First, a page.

Several student unions in Ontario have joined the campaign to raise the minimum wage to $14. Anti-poverty groups proposed the minimum wage hike in March this year as part of their ‘Fair Wages Now’ campaign.
Alastair Woods, chairperson of the Canadian Federation of Students (Ontario), said members voted unanimously in their August general meeting to support the cause. Leading up to Nov. 14, a designated day of action, students joined community groups in voicing their concerns to local politicians.
“The last time we had a minimum wage increase was in 2010. Since then, the cost of education and living has gone up significantly,” Woods said. “The $14 [was determined] through community consultation to bring full-time workers about 10 per cent over the poverty line.”
Guled Arale, VP (external) for the University of Toronto’s Scarborough Campus Student Union, has been working with community groups to advocate for a $14 minimum wage.
“We had a forum a few weeks ago with 200 to 250 people in Scarborough and it was really good to see that many people working on this issue – not all of them were students, but many were parents of students,” Arale said.
Arale said a minimum wage hike would help students earn a living wage, particularly those working in casual or part-time positions while in school.
“Every year, the cost of living goes up for students, but a lot of students who do work minimum wage don’t see their wages increase,” he said.
In a similar vein, Carleton University’s Graduate Students’ Association recently supported the hike in a presentation to the Ontario government’s minimum wage advisory panel. The panel was formed in the summer and will advise the province on future minimum wage increases.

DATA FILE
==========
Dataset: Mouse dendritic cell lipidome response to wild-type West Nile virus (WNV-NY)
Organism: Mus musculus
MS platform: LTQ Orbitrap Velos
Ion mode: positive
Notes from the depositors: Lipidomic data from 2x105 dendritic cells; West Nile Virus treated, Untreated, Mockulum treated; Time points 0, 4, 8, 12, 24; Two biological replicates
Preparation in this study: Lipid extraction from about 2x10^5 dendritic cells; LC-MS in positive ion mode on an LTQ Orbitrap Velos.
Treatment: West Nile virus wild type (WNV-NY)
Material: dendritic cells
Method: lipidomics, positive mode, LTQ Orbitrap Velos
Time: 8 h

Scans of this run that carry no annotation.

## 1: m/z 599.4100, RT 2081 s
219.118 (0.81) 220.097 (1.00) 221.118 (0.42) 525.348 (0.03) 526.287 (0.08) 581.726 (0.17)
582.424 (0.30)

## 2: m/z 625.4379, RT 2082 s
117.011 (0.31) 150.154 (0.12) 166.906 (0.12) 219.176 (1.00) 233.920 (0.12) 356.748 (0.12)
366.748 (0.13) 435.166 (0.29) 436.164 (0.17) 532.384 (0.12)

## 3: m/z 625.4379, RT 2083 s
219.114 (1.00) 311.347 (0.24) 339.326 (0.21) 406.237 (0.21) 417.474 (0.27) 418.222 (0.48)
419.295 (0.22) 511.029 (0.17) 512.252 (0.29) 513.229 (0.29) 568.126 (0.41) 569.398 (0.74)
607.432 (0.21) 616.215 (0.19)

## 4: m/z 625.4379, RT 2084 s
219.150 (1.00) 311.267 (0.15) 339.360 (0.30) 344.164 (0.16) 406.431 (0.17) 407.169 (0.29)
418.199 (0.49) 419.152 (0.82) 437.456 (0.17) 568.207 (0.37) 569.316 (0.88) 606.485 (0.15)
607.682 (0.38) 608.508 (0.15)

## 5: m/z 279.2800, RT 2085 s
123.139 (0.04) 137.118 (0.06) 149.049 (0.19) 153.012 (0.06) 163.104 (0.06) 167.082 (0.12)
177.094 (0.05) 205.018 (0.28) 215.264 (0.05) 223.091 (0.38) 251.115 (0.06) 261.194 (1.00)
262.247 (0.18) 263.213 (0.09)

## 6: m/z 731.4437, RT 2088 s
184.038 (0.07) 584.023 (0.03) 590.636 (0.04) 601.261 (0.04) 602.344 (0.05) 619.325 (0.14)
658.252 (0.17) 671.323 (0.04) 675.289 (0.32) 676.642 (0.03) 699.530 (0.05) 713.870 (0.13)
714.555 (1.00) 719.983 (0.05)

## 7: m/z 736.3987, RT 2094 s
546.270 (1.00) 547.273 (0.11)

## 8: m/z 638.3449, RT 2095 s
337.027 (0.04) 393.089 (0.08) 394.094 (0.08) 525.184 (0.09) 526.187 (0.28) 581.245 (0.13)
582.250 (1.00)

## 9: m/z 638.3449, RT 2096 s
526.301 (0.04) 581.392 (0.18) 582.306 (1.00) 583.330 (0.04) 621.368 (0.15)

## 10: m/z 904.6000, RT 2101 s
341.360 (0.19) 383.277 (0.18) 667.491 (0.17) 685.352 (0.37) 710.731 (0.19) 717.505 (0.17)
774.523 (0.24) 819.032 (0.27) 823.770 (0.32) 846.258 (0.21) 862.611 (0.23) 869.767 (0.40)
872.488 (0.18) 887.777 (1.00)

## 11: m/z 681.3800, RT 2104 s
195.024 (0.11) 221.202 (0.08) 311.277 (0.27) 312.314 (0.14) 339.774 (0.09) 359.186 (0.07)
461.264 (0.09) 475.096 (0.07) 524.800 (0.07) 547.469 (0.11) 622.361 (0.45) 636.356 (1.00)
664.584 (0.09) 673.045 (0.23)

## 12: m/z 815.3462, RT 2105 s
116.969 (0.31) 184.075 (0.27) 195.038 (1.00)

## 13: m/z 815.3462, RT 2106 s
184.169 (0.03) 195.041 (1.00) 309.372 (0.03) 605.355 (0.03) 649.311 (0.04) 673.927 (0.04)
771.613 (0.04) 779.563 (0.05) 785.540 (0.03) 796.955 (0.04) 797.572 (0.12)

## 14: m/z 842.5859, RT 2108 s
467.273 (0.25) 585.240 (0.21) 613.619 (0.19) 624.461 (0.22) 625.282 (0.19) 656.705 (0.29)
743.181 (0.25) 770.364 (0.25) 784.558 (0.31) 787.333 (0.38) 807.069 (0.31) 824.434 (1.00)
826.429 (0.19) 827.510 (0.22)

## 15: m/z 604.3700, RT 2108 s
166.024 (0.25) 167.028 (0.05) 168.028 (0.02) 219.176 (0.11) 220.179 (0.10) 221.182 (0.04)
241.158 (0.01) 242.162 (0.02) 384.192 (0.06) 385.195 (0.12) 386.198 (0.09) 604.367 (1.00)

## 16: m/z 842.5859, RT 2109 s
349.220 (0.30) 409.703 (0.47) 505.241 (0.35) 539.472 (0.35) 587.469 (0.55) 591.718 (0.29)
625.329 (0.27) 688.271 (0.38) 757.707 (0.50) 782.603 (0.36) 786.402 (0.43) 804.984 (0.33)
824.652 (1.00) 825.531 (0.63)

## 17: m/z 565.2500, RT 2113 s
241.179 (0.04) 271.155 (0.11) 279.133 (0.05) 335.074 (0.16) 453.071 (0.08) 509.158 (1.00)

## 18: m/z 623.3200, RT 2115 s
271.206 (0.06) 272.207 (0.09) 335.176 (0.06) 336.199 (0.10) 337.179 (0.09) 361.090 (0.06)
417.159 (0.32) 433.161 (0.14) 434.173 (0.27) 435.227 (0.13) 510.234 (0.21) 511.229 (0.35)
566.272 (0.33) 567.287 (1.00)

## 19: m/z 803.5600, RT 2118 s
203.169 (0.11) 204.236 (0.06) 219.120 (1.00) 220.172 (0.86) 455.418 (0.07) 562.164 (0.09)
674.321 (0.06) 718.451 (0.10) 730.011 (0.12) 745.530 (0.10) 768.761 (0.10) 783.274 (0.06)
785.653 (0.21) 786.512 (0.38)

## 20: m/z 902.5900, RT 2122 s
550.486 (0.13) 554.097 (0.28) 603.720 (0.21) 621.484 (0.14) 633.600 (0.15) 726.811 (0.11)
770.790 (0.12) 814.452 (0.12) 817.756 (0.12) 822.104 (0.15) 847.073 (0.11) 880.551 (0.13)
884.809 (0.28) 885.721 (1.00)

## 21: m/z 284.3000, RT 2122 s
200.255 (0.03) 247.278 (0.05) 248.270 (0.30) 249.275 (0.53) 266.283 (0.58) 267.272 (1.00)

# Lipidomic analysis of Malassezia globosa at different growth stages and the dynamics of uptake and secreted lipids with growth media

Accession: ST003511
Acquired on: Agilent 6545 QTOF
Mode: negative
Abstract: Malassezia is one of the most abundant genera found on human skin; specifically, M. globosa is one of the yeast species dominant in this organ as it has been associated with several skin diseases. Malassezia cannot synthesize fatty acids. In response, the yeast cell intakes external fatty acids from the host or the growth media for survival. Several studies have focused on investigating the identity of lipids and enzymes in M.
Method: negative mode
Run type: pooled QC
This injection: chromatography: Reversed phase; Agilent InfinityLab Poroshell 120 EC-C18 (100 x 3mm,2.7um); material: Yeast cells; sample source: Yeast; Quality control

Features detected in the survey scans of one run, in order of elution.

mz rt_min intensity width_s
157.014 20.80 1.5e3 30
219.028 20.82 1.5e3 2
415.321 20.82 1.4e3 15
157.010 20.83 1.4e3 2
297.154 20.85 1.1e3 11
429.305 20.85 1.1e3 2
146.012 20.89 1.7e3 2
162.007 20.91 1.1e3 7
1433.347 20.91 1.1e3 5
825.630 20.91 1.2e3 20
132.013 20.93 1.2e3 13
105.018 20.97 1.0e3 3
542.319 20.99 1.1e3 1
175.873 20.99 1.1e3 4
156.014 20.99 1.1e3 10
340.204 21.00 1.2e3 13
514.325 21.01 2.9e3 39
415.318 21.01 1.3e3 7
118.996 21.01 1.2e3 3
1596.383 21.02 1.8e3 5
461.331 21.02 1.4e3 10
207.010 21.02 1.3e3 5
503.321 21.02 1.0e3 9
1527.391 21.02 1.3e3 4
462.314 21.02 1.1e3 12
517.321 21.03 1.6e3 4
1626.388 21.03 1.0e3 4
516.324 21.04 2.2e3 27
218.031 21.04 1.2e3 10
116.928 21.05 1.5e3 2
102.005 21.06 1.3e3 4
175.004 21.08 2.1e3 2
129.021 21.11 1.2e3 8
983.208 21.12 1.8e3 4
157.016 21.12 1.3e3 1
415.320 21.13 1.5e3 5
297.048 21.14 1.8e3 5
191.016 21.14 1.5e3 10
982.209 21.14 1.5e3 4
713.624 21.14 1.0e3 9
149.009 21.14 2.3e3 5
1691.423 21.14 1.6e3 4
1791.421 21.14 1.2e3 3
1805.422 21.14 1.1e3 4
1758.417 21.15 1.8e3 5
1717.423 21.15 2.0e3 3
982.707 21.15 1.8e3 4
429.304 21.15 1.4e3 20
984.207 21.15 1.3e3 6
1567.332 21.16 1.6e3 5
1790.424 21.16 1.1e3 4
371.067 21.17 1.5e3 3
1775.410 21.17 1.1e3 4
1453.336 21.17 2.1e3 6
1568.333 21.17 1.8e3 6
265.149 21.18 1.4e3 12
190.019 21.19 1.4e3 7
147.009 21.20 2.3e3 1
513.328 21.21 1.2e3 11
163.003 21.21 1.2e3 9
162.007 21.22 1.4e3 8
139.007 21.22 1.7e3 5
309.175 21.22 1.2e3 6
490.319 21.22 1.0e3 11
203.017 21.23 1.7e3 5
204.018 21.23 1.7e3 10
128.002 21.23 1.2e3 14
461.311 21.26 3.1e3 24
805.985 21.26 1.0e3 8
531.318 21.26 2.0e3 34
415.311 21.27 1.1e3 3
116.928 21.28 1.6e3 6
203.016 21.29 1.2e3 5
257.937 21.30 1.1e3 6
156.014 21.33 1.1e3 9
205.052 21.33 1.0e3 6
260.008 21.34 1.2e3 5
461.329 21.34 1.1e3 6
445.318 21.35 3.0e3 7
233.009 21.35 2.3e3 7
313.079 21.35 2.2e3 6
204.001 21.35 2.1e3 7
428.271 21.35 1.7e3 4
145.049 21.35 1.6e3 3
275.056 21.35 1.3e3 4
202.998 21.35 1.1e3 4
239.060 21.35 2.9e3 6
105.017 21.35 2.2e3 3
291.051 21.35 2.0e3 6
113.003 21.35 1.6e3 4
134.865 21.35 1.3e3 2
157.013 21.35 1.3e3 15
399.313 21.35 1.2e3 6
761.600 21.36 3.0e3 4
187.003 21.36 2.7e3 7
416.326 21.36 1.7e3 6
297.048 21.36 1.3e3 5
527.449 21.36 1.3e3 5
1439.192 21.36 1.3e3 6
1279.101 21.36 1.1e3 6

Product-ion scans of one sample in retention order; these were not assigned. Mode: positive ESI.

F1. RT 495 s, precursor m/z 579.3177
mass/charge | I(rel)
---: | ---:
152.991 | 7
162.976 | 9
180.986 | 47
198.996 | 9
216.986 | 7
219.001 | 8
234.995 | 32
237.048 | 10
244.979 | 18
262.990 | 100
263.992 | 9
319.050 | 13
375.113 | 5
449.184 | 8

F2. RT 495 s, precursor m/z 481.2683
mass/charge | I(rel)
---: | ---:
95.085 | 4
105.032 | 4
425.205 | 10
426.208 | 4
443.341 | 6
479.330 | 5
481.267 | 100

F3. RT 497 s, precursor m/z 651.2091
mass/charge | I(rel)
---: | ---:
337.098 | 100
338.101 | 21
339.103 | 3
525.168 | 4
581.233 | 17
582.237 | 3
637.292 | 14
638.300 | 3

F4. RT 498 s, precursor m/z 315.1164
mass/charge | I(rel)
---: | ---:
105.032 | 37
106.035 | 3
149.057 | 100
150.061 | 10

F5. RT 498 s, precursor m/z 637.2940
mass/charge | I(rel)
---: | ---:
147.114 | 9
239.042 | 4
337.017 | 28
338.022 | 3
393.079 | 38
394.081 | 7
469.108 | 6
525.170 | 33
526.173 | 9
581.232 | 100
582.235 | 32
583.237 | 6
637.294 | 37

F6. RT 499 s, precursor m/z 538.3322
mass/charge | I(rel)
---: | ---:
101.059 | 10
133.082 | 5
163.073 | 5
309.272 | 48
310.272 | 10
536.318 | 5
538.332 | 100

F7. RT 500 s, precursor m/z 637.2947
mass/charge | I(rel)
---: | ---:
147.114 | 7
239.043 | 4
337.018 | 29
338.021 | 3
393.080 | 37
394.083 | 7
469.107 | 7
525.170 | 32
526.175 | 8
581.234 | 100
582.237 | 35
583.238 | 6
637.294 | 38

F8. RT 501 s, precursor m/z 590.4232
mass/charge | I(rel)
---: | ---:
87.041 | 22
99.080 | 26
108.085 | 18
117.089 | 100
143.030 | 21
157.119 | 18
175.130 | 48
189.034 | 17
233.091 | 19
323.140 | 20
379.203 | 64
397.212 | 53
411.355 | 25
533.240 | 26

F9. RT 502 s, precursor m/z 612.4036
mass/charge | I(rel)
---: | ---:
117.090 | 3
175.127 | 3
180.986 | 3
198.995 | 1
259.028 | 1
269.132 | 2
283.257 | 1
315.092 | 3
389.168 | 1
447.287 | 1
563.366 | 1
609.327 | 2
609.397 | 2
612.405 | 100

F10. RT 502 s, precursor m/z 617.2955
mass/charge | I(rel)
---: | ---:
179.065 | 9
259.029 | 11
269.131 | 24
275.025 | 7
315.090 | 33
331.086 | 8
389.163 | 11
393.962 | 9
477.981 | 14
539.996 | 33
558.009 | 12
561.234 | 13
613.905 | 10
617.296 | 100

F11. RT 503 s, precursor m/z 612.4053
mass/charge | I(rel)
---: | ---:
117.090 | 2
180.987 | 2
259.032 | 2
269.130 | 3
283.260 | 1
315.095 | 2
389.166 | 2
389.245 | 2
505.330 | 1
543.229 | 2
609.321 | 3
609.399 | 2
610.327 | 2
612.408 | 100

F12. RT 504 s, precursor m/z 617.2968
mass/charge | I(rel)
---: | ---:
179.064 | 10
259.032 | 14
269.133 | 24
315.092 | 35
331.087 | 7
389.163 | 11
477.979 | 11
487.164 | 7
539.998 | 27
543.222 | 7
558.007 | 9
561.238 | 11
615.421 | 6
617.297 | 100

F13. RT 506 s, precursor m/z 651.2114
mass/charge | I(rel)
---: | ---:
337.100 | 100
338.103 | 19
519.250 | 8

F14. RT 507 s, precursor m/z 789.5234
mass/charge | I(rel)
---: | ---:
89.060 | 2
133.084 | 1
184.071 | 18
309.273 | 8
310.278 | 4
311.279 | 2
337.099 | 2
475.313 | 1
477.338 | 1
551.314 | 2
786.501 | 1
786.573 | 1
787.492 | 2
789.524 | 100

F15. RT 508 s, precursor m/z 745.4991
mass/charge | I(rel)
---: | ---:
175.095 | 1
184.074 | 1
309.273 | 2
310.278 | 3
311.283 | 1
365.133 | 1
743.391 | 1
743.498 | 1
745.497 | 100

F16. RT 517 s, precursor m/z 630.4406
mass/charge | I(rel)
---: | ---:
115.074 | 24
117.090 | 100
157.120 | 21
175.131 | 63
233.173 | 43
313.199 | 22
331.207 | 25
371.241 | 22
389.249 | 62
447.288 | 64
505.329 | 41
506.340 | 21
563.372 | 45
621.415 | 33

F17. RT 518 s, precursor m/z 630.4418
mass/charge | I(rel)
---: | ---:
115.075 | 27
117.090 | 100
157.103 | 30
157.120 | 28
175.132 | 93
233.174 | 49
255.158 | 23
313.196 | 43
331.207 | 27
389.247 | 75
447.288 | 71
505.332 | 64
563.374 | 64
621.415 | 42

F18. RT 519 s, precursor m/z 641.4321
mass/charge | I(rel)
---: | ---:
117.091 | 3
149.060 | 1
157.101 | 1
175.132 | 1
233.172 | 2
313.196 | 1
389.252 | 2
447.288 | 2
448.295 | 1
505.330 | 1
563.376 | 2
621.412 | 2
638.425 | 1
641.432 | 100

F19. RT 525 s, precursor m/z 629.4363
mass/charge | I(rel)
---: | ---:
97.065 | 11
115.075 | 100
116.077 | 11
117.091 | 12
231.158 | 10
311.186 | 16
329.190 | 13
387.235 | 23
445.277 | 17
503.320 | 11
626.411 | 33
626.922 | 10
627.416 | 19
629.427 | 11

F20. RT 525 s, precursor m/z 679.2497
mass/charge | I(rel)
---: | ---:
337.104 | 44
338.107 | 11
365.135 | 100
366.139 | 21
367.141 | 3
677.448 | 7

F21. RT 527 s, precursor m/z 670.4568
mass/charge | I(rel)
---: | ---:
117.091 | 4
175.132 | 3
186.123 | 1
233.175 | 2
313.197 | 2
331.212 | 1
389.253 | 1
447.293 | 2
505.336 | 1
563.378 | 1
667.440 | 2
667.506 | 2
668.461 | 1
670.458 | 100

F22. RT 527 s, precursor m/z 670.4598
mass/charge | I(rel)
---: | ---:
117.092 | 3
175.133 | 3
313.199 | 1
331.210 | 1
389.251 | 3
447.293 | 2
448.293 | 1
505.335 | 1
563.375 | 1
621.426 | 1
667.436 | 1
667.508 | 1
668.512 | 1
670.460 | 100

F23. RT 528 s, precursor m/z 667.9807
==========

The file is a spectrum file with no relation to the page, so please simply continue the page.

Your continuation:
“A lot of graduate students work as a TA or RA and take other jobs on the side,” said Lauren Montgomery, VP (external) of the Carleton GSA. “If the minimum wage were to be $14, grad students could take on less part-time jobs and put more into their schoolwork and teaching.”
She also mentioned the mounting pressure graduate students face in terms of rising tuition, debt load and, in many cases, childcare costs.
Along with groups such as the Workers’ Action Centre, the CFS-Ontario has submitted recommendations to the province’s advisory panel.
“Just two decades ago, a student could work full-time at minimum wage over the summer at 35 hours a week for 9 weeks, and pay off a year’s worth of undergraduate tuition fees. Today, it would take at least 20 weeks at minimum wage…more weeks than are in the summer,” CFS-Ontario’s submission states.
According to Statistics Canada, 60 per cent of minimum wage workers are under 25 years old, and of those youth workers, 44 per cent aged 20 to 24 attend school.